Coming out of its shell
In a natural, tree-filled setting close to the village center, next to the high school and on the same road as a retirement community, the new St. Columba’s seemed poised to welcome the community.  The light-filled, pew-free worship space seems to invite the beauty of coastal Maine into the building in a way that the church’s namesake, the Celtic missionary St. Columba, might appreciate.
Priests walk the beat
Cases of domestic violence, drug abuse, homicides are all in a day’s work for Nyre-Thomas and other diocesan clergy in Los Angeles who volunteer as chaplains, riding along in police cruisers and offering spiritual support to officers, victims and suspects.
Deepening ties through art
Mary Howe has learned to break down barriers by picking up paintbrushes. “[Art] is just a wonderful opportunity to begin conversations with people that you wouldn’t normally have,” she said. “It gives you an opportunity to talk with people on another level and get beyond the barriers that exist.”
Celebrating creativity
An Episcopal priest, Wolf is spending more time honoring God in this way after leaving a regional ministry in Tennessee last summer. She had spent time at other churches before that -- the cathedral in Hartford, Conn.; a parish in St. Louis; a mission church that she guided to parish status in Tennessee.
Searching for Truth
It’s easy for adults to condemn her generation for its lack of faith in anything – for adolescents’ depression, self-destruction and out-of-control behavior, Corbman says. “The utopian dreams of our parents hold no water for us … we don’t believe in simple answers … we believe in personal encounters … we believe in human touch … we’re waiting for the All.”
Siren song of summer
Never have we stood more in need. The church, to borrow a metaphor from Crane, is busily engaged in eating its own heart. The church needs to find its summertime again. Who will restore it if we do not?
At least Apologize
Since those early days immediately following the end of slavery, there has been little attempt by the United States government or by religious institutions to make amends for the horrors and inhumanity of the enslavement of an entire race of people. In fact, the present living conditions of many African Americans, when compared with the rest of the world, causes a number of white people to ask, “Why reparations?”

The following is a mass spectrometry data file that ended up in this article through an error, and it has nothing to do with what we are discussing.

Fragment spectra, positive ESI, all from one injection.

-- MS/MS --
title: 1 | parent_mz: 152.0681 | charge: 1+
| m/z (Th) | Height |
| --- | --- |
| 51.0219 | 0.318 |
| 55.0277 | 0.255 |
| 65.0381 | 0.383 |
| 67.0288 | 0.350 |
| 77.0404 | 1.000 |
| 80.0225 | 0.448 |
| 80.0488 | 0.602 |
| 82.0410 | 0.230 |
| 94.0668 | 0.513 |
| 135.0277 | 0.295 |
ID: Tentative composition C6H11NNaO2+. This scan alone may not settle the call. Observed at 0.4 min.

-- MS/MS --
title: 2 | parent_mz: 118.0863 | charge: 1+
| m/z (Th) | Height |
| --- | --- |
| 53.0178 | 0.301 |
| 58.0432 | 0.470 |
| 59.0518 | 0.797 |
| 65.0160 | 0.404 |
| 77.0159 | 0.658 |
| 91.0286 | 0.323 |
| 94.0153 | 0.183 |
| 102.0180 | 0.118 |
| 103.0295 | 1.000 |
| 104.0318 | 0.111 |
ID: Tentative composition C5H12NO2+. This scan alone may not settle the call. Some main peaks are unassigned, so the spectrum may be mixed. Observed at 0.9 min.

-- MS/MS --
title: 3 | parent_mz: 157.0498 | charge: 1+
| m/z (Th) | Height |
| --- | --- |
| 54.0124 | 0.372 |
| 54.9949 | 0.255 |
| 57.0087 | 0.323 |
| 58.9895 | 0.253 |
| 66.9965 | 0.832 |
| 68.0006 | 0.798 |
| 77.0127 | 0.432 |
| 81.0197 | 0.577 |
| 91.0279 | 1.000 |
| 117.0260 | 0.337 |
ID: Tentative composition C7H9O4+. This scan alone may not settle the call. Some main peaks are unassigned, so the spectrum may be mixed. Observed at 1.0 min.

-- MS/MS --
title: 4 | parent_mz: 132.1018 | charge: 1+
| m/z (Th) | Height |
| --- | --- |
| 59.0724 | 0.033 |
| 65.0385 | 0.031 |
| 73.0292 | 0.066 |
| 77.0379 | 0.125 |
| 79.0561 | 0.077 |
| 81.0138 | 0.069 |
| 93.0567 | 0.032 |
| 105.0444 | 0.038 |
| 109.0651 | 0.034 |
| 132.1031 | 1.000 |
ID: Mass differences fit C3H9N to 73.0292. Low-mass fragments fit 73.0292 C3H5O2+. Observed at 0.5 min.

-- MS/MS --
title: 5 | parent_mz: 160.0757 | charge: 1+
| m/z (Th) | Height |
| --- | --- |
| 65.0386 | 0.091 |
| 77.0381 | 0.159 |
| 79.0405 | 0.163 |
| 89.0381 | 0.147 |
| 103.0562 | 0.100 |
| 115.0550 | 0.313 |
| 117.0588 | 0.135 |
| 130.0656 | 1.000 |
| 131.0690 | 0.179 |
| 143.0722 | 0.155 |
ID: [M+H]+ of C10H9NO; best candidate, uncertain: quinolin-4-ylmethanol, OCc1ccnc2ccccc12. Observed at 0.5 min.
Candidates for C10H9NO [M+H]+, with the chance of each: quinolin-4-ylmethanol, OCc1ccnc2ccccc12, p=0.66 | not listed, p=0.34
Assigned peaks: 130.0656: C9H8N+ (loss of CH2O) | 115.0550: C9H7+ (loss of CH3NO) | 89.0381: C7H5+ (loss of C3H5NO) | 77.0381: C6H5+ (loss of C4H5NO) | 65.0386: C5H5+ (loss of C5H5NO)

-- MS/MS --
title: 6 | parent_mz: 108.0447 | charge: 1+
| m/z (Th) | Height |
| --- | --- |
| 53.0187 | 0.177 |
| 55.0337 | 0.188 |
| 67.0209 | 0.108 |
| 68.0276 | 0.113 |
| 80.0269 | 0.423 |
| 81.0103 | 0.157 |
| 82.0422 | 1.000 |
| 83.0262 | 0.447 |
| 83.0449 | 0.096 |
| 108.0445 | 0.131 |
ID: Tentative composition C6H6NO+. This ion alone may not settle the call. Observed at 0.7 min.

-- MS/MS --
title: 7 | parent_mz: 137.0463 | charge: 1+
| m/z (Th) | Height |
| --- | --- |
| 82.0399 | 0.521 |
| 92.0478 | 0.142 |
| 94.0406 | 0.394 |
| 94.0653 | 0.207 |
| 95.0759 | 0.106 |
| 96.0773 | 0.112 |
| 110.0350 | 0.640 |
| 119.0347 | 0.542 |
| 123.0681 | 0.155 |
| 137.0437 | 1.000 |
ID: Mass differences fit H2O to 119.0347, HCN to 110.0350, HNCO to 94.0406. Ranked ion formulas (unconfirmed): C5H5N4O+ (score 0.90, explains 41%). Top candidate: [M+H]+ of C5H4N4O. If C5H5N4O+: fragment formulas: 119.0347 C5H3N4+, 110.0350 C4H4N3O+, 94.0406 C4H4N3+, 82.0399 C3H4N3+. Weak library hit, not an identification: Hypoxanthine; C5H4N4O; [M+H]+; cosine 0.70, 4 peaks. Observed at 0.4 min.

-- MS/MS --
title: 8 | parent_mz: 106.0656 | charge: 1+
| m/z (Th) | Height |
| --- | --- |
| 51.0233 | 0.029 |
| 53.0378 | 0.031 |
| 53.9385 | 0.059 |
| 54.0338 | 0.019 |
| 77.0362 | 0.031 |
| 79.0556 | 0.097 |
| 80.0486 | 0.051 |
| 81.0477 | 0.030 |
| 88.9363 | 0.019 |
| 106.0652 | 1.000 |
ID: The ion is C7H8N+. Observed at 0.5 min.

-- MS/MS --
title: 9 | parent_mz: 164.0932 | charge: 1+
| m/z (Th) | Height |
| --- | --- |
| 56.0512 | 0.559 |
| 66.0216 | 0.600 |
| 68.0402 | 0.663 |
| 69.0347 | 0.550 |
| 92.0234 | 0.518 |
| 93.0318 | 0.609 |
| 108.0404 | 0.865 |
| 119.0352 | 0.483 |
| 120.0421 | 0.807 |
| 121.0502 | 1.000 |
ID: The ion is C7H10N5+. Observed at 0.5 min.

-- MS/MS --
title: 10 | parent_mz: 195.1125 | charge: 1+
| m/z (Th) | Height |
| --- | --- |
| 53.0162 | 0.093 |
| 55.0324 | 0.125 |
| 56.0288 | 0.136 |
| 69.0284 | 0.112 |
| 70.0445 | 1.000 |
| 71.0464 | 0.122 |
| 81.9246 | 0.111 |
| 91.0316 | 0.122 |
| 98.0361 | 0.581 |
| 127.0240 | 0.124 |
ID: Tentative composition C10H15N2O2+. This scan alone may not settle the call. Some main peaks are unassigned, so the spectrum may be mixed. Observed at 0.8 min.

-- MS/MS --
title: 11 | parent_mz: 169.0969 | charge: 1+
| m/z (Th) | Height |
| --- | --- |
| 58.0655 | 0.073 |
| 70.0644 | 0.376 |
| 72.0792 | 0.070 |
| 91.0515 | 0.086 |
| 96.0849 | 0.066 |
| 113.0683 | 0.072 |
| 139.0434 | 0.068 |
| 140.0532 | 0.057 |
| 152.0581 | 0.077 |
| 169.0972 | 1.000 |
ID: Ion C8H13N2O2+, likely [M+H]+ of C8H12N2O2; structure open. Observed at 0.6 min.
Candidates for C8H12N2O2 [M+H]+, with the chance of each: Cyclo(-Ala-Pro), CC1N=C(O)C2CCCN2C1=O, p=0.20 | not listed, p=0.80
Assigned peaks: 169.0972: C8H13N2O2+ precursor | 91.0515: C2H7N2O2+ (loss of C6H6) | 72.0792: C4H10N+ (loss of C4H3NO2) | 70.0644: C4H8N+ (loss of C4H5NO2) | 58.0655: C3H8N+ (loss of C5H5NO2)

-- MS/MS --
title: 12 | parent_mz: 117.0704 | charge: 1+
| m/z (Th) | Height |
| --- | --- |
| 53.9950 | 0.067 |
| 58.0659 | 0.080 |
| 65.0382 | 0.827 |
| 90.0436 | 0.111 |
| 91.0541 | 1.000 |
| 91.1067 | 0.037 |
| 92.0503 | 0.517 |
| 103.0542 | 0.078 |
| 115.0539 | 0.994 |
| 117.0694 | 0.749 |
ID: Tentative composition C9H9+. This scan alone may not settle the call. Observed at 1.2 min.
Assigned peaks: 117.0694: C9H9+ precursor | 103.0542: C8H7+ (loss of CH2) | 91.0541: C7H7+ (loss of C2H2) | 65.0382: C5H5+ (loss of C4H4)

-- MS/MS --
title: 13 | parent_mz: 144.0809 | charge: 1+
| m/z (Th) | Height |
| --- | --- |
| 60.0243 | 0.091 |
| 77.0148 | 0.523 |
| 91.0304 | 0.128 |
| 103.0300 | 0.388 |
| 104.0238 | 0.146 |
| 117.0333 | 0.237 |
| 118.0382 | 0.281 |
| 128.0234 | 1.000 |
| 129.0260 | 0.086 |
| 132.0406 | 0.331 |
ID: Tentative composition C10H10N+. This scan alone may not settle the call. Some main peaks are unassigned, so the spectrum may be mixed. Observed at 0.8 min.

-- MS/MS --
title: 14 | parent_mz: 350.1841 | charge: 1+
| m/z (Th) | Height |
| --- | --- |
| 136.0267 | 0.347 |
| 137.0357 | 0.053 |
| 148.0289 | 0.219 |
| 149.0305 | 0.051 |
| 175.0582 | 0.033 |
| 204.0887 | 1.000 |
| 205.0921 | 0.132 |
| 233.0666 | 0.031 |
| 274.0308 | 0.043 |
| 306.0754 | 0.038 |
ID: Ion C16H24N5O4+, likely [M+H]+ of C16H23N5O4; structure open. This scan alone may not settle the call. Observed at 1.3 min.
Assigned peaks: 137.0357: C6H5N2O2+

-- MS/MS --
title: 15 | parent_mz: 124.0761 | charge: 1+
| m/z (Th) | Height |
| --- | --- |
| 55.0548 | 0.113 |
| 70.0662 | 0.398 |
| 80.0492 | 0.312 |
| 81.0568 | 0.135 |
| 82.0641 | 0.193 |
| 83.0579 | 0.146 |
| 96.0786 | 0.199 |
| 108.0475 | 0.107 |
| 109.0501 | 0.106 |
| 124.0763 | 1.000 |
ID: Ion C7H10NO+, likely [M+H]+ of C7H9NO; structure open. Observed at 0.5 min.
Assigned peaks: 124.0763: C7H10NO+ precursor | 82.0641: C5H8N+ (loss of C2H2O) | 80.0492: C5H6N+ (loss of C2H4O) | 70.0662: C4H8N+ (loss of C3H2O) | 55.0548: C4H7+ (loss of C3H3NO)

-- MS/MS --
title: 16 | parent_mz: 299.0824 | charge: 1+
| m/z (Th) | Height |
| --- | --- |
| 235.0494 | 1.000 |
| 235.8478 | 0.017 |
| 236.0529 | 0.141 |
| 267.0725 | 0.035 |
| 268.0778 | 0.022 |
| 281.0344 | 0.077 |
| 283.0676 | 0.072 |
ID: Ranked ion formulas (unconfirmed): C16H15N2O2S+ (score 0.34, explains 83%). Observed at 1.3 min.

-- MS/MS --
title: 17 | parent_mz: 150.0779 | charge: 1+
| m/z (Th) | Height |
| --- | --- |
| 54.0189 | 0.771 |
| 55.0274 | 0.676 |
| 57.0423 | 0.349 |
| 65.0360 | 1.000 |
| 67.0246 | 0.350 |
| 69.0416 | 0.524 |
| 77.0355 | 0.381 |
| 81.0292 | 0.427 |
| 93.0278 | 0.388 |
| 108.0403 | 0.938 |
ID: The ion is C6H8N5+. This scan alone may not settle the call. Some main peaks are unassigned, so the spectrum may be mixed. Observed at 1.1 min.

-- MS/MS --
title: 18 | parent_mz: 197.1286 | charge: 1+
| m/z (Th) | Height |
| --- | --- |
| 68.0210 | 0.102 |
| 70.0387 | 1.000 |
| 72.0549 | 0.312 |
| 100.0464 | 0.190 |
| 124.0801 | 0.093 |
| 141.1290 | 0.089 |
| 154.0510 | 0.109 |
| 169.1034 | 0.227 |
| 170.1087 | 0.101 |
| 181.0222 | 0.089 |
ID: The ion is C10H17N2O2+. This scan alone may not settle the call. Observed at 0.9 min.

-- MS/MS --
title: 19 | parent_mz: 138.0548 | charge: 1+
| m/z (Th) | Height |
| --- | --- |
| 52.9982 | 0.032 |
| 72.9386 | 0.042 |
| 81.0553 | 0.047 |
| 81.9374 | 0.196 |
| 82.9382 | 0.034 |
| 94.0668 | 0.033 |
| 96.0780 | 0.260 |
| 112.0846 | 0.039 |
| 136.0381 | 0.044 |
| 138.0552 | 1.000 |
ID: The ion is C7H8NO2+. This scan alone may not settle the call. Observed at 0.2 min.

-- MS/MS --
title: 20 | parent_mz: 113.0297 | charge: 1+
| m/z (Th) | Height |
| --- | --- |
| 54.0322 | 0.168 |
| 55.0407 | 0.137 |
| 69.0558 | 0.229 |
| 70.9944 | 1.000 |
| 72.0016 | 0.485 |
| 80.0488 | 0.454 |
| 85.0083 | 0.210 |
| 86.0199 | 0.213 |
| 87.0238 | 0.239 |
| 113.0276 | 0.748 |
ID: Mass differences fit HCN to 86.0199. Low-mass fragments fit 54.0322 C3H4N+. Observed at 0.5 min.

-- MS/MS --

‘Give me this little servant of God’
In 1993, I gave birth to my third son, Hollis. Despite the phrase “elderly gravida” (I was 38) at the top of my hospital chart, I had an easy time. Driving to his six-week checkup, I cheerfully sang an old gospel tune to the infant buckled in the back. It was Easter season, and I felt one with any bird singing in raucous, noisy joy.
'Thy will be done'
My understanding of God’s will for us is essentially God’s love for us and God’s desire that we grow up in all ways into Christ, who is, after all, the archetype of the human person most fully developed and realized. And because God’s will is God’s love for us, it is generous and expansive rather than narrow and constricting.
Letters to the Editor
Episcopal Life welcomes letters and will give preference to those in response to stories. Letters should be no longer than 250 words and must include the writer’s name, address, phone number for verification. Pictures are welcome. Send to Letters, Episcopal Life , 815 Second Ave., New York, N.Y. 10017; or e-mail to All letters will be edited for brevity and clarity.